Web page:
The battle of Williamsburg

Latinos win fight against segregation

When the city’s Board of Education made a move to close off a wing of P.S. 16 in Brooklyn, it set off an uproar. In the fall of that year —1986— hundreds of parents kept their children home and boycotted the school in a massive act of protest.

Under the plan, a section of the Williamsburg school would be walled and locked off to provide remedial education to Hasidic girls from a nearby Yeshiva. The Board of Ed said it had to comply with federal mandates to provide remedial support to students but not in parochial settings.

A legal battle ensued with longtime activist Martin S. Needelman representing affected of P.S. 16.

“That third [of the building] was being used for special education services,” he explained. Instead, the Board of Ed led parents of disabled children to believe that they would be redistributed to other schools because it was a better option—not because of the plan to divide P.S. 16, Needleman said.

The parents’ suit to block the plan was successful on appeal. In its decision, the U.S. Court of Appeals wrote:

Each day, the public school students would observe some 390 Beth Rachel students arrive at P.S. 16. The Beth Rachel students would be taught in classrooms only they may use; no public school students would be taught either in those classes or in those rooms. Yiddish would be spoken in the Beth Rachel classes. Only Hasidic girls would be taught; those girls would be allowed no contact with boys. Only female teachers would teach the Hasidic girls. And where once there was an open corridor allowing freedom to traverse the entire hall, there are now a wall and doors partitioning the Beth Rachel girls from the public school students….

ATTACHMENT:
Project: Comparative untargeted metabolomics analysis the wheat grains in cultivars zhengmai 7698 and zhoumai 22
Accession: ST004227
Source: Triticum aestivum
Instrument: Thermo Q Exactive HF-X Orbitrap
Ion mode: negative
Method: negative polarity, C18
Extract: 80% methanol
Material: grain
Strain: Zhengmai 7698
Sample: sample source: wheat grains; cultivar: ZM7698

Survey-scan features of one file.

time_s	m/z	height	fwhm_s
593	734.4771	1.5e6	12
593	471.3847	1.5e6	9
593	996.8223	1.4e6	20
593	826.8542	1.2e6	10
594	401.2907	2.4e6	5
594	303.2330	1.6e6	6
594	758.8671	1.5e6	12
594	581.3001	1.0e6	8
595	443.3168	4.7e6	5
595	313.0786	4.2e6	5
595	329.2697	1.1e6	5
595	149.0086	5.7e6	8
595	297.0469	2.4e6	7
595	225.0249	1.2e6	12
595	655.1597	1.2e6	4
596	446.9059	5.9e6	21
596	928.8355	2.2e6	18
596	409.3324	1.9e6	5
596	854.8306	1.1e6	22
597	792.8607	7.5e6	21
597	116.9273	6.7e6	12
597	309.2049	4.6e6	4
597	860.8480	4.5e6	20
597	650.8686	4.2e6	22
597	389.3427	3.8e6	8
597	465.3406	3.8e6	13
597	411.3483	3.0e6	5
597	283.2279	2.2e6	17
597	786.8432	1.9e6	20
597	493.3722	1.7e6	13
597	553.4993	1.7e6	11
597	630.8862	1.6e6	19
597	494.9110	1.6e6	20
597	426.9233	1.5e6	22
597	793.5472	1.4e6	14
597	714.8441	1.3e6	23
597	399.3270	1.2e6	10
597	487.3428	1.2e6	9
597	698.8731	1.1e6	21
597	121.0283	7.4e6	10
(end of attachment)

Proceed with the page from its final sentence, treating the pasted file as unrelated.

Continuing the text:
The lengths to which the City has gone to cater to these religious views, which are inherently divisive, are plainly likely to be perceived, by the Hasidim and others, as governmental support for the separatist tenets of the Hasidic faith. Worse still, to impressionable young minds, the City’s Plan may appear to endorse not only separatism, but the derogatory rationale for separatism expressed by some of the Hasidim

Needelman said that racial discrimination and political decisions still adversely affected Latinos in Williamsburg and criticized how these issues are simplified as ethnic fighting. With P.S. 16, it was a matter of “segregation based on race, religion and gender,” he said.

He also pointed out that these school co-location battles remain today.

“The lesson is that if you fight, you win,” said Needelman. “If not, bad things happen.”